Coding for kids in Latin America is still a new concept, parents and even educators don’t really understand what itis or why it is important. There has also been a stigma towards students learning online and the amount of time on screen that they should have. With Crack The Code we want to show parents and students that technology can be used productively, that they can use it as a tool to create whatever they imagine and to develop key skills for their futures. In order to educate parents and educators, we organized public events for parents and their kids, corporate events for employees and their families, school fairs on what coding is and what you can create with it, and even teacher professional development programs so that they learn about how technology can be used productively. We were, and currently are, opening a completely new market in Latam-ex Brazil. We are tearing down stigmas, changing parents’ points of view, demonstrating them that their kids are able to have a positive impact with tech in spite of their young age.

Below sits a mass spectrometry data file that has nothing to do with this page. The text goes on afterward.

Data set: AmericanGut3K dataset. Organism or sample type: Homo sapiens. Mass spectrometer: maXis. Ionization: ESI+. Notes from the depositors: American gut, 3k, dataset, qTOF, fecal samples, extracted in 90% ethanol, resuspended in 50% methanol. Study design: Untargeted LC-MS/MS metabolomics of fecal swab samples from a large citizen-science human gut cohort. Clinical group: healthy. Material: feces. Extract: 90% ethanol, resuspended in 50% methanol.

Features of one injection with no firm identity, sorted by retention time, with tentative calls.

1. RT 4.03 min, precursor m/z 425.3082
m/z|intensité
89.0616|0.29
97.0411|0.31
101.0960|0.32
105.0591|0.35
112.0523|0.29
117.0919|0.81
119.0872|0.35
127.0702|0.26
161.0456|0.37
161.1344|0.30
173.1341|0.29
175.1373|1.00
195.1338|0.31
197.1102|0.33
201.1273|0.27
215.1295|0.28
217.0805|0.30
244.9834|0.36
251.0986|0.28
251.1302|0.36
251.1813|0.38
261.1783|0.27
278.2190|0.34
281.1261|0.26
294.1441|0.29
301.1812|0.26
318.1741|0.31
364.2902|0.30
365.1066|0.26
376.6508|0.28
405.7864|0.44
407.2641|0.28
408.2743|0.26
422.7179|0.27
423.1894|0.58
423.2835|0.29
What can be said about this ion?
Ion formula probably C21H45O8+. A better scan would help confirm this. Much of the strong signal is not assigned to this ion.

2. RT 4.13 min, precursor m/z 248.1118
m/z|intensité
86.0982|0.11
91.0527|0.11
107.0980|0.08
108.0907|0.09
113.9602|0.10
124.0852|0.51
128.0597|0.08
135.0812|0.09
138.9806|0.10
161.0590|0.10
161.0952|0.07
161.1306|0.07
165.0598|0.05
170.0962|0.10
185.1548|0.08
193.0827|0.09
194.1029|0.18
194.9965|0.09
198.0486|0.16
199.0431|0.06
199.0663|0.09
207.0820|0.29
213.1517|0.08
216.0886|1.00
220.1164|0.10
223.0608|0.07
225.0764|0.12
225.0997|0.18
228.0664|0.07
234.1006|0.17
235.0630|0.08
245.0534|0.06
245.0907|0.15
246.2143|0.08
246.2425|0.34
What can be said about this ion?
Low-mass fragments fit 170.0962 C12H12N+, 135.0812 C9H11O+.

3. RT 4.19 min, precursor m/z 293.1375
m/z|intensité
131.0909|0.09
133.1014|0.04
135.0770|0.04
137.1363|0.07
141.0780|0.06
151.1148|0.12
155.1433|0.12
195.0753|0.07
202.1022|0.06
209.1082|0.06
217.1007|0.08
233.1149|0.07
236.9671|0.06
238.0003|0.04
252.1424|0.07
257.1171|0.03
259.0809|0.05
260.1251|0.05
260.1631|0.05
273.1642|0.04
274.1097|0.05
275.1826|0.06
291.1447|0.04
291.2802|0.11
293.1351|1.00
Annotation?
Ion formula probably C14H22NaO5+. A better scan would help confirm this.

Crack The Code started off being a 100% in-person solution for students aged 5 through 18 in Perú. We achieved a lot during our first two years: +3000 students enrolled in our courses, + 15 courses developed, YoY growth of +110%, +8 partners schools, partnerships with important firms like Scotiabank, Lenovo, Samsung and Microsoft. We were able to fund our non-for-profit activities with the income from our for-profit classes: we truly achieved being a profitable, fastgrowing
start-up that has as its core objective having a positive social impact. Six months ago, on March 13th, 2020, our firm had to adapt to the new COVID reality, this meant changing all of our classes to a 100% virtual format. Parents who
had been against virtual learning, all of a sudden embraced this alternative. Crack The Code became an online computer science academy that provides live classes to Spanish speaking students, and now we were able to reach every single country in Latin America.